With a record state budget surplus and $ 27 billion in additional federal stimulus, the legislature and governor are expected to commit to paying down the $ 22 billion unemployment insurance debt.
By Robert Gutierrez, special at CalMatters
Robert Gutierrez is president of the California Taxpayers Association, [email protected].
In response to the pandemic, Governor Gavin Newsom has taken a bold step to mitigate the spread of the coronavirus and save lives by ordering the shutdown of large sectors of the California economy. Millions of Californians suddenly hit the unemployment lines, and the state’s unemployment insurance fund began handing out unprecedented amounts of benefits.
In addition to the legitimate claims of unemployed Californians, there has been a successful large-scale fraud due to mismanagement within the Department of Employment Development. It is estimated that 10% of payments were confirmed as fraudulent and 17% as potentially fraudulent – $ 11.4 billion in confirmed fraud, with a potential of about $ 20 billion more.
Unless the state steps in to help California businesses, employers will have to reimburse costs caused by the pandemic and the department’s errors.
According to the last unemployment insurance fund in the department report, the fund had a surplus of $ 3.28 billion before going into deficit as of June 3, 2020. In total, California paid $ 26.8 billion in claims in 2020.
California was one of the 18 states who needed a federal loan to keep paying benefits because the huge overnight increase in jobless claims wiped out state funds. The Office of the Legislative Analyst noted that the amount California borrowed per worker ($ 1,070) “is higher than in other states due to a combination of state unemployment insurance benefits. relatively generous and higher than the state average unemployment rate throughout the pandemic ”.
To date, California has borrowed $ 21.8 billion from the federal government. If California doesn’t pay off those loans in full by September 6, interest will start to add up to over 2.27%.
The Department of Employment Development anticipates that the unemployment insurance fund will have a Deficit of $ 26.7 billion at the end of 2022. Employers pay maximum payroll tax (for the state’s largest employers, this is 6.2% on the first $ 7,000 of each employee’s salary, a taxable salary base fixed by the legislature).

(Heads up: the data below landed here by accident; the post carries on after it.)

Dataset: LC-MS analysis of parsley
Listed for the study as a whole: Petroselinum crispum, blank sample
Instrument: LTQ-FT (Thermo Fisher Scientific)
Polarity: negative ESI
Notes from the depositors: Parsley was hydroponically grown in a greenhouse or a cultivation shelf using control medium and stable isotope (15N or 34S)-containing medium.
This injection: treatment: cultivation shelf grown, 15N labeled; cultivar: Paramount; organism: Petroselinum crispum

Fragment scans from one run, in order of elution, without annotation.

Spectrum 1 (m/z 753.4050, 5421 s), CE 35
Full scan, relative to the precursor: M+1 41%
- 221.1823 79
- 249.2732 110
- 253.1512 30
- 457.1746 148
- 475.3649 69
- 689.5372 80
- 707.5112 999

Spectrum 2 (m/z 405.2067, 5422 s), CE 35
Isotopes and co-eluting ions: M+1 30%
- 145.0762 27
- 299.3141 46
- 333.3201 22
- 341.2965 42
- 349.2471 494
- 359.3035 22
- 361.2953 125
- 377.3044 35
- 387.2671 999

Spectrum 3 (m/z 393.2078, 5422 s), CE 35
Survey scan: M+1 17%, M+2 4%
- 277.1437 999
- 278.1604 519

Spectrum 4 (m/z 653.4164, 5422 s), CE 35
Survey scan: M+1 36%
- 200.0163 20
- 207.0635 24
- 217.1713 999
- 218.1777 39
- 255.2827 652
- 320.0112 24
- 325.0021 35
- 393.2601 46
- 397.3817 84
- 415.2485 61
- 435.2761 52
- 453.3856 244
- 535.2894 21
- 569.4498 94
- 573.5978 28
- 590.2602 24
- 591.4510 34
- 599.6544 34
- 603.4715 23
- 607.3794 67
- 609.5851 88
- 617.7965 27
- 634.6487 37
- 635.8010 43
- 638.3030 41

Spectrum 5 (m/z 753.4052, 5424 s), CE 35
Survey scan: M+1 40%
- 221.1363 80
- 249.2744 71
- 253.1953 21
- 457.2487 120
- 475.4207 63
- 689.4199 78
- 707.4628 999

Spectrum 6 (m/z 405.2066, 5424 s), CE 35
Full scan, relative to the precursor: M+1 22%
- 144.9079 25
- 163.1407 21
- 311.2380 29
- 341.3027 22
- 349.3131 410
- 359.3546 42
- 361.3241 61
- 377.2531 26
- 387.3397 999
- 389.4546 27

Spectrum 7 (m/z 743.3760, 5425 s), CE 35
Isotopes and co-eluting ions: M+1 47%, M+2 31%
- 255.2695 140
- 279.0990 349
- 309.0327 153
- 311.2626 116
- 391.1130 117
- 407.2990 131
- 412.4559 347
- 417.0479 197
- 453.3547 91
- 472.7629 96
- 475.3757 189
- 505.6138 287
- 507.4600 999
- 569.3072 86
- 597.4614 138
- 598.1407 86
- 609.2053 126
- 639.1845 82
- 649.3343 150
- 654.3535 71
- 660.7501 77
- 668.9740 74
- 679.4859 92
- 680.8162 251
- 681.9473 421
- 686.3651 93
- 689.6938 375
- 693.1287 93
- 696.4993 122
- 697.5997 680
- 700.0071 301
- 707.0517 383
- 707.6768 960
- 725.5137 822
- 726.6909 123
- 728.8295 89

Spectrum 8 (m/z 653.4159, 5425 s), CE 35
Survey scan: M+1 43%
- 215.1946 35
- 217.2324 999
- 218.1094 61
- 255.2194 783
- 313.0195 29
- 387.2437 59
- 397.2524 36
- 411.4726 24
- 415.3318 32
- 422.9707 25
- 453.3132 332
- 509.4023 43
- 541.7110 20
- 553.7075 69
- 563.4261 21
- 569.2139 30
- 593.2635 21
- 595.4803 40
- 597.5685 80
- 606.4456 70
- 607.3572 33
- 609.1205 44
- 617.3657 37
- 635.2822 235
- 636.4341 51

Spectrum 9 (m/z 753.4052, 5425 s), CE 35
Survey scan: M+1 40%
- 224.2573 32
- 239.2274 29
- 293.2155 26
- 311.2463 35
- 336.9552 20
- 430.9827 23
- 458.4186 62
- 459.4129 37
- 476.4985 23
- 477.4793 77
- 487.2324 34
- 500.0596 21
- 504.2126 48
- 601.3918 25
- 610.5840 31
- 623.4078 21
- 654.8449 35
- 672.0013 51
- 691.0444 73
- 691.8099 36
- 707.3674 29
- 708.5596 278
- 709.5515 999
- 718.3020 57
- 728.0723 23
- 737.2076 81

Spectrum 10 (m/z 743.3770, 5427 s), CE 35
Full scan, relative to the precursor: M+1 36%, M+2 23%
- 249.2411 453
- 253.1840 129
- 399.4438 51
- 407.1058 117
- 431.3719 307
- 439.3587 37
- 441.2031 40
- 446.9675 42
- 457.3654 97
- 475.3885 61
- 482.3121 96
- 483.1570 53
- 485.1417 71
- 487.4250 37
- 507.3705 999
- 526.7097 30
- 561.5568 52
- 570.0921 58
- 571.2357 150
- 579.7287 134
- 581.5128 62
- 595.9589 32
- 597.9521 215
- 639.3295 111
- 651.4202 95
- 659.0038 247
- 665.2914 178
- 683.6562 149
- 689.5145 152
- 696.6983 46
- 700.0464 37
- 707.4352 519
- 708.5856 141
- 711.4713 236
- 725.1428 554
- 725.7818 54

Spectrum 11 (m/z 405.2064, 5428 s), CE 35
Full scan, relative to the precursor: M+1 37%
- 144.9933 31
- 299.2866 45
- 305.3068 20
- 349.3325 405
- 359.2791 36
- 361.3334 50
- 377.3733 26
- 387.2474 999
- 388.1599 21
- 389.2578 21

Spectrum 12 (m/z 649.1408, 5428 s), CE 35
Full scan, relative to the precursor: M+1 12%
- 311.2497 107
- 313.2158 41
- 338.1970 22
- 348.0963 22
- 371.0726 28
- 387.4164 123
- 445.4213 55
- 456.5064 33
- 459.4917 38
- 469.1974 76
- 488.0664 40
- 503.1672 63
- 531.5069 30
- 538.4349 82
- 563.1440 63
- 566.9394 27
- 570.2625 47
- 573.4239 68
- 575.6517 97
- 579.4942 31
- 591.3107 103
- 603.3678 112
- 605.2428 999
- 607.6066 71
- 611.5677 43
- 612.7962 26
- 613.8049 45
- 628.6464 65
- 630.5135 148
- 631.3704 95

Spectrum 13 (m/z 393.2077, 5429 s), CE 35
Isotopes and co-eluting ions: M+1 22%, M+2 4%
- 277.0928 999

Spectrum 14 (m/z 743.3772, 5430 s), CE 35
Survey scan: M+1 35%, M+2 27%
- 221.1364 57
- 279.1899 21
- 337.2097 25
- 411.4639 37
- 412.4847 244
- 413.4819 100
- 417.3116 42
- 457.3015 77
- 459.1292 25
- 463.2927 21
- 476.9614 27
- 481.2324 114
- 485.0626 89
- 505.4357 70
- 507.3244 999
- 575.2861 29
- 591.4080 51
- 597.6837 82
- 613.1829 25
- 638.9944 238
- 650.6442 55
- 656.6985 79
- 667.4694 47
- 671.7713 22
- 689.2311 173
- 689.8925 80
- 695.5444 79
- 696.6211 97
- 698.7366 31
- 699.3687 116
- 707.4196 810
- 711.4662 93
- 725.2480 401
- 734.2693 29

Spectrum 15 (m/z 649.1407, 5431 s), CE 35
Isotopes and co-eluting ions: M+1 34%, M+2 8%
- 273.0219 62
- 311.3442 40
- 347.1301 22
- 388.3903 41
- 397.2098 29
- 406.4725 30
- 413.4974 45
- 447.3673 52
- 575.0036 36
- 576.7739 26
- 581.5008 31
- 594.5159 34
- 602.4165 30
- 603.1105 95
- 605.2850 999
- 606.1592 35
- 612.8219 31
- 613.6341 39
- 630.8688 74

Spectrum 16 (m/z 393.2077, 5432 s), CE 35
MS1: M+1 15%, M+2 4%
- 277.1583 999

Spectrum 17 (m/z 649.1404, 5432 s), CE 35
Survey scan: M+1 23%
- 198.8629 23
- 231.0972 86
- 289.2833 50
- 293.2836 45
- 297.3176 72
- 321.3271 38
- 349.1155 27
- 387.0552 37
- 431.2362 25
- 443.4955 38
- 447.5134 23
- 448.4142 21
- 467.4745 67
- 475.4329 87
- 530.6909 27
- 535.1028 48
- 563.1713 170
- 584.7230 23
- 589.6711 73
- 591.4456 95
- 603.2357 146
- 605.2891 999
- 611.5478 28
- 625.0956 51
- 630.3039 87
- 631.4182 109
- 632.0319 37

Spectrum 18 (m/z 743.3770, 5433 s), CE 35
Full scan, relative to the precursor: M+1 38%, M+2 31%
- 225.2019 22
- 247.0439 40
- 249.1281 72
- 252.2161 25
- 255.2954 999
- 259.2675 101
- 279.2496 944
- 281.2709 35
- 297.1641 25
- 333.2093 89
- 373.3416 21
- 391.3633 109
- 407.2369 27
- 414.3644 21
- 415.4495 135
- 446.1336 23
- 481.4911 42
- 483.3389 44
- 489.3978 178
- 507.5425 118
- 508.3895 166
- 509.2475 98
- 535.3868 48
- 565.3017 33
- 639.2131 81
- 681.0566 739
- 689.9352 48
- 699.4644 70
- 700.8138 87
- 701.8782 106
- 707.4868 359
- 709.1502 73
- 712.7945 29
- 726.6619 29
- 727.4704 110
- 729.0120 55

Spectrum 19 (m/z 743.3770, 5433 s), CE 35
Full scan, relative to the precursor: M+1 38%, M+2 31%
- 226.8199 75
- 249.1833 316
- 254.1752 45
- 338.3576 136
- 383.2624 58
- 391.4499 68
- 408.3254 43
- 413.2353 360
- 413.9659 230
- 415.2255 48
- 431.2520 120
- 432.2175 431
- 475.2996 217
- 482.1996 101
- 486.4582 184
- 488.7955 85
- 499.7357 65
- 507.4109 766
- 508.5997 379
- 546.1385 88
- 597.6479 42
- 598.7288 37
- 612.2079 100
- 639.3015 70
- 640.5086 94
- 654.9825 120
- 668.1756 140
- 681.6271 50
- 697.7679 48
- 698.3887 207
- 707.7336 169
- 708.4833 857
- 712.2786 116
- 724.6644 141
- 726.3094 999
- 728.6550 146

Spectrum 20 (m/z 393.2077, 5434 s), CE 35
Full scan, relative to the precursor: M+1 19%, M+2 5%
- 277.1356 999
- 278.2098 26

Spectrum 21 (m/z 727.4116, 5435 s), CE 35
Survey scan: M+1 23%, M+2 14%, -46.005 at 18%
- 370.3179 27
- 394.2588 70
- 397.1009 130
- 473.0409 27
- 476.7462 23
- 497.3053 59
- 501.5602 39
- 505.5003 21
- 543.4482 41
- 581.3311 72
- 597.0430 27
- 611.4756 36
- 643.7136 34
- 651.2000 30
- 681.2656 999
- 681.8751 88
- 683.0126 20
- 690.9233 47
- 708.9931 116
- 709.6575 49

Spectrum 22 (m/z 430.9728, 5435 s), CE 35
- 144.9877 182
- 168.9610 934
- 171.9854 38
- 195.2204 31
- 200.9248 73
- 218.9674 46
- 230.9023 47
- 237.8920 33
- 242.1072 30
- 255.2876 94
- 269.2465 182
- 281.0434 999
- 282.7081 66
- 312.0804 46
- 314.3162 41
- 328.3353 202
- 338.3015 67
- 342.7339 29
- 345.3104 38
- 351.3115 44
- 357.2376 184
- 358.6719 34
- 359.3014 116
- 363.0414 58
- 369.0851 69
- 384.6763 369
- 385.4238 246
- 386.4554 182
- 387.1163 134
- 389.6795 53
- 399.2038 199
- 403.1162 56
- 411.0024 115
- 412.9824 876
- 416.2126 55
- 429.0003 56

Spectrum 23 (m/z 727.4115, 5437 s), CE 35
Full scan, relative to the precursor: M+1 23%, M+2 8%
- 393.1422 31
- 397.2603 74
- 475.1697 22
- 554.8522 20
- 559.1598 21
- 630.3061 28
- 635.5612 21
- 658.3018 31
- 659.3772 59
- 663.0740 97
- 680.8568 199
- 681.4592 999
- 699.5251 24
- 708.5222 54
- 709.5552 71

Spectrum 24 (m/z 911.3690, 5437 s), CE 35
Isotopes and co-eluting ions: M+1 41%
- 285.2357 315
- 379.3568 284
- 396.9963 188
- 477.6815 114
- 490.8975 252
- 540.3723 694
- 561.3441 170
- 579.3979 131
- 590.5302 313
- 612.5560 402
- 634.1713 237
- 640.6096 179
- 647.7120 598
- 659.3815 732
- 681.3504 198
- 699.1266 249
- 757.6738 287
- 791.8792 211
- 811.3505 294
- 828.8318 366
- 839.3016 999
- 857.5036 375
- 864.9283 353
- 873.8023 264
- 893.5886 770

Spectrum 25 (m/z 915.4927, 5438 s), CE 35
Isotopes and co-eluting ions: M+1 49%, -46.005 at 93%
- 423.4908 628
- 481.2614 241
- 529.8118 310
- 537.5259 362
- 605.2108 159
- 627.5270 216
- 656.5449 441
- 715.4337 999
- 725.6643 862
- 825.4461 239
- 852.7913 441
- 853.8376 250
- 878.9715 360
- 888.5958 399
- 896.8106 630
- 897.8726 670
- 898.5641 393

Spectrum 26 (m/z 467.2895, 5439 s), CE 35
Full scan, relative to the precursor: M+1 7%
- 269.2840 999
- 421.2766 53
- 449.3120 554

Since California ended 2020 and is expected to end 2021, with an unemployment insurance fund deficit, the federal government will begin to reduce the Federal Unemployment Tax Act credit, resulting in even higher taxes for employers. The federal tax credit is 5.4%. For each year that California maintains a fund deficit, the federal government reduces the credit by 0.3% until all loans and interest have been repaid. The credit reduction will take place from tax year 2022, with higher taxes owed in 2023.
For every 0.3% reduction in credit, California employers pay an additional $ 21 per employee each year. Companies will pay $ 77 more per employee in 2023 and $ 98 more per employee in 2024.
If employers are held responsible for repaying the entire federal loan, California businesses will pay $ 34.2 billion in higher taxes and not fully repay loans until tax year 2032, when they are due. would pay $ 266 per employee in higher taxes. These numbers assume no further economic shutdowns or recessions, and no change in the state’s civilian workforce of 19.3 million.
The governor’s plan to reduce the principal by $ 1.1 billion would reduce the tax liability to $ 29 billion and result in a one-year tax savings.
As California continues to reopen, the legislature and governor are expected to enact policies that promote job growth and, just as important, maintain employment in a rapidly changing labor market. As the pandemic has highlighted, the increase in remote working could cause California businesses to move employees out of state.
With a record budget surplus of about $ 80 billion and about $ 27 billion in additional federal stimulus, the legislature and administration should commit to paying down unemployment insurance debt in order to avoid d ‘significant tax increases for employers and to ensure that businesses stay in the Golden State. Our national employers and working families deserve no less.
Robert Gutierrez has already written about California’s economic future, tax increases and the budget surplus.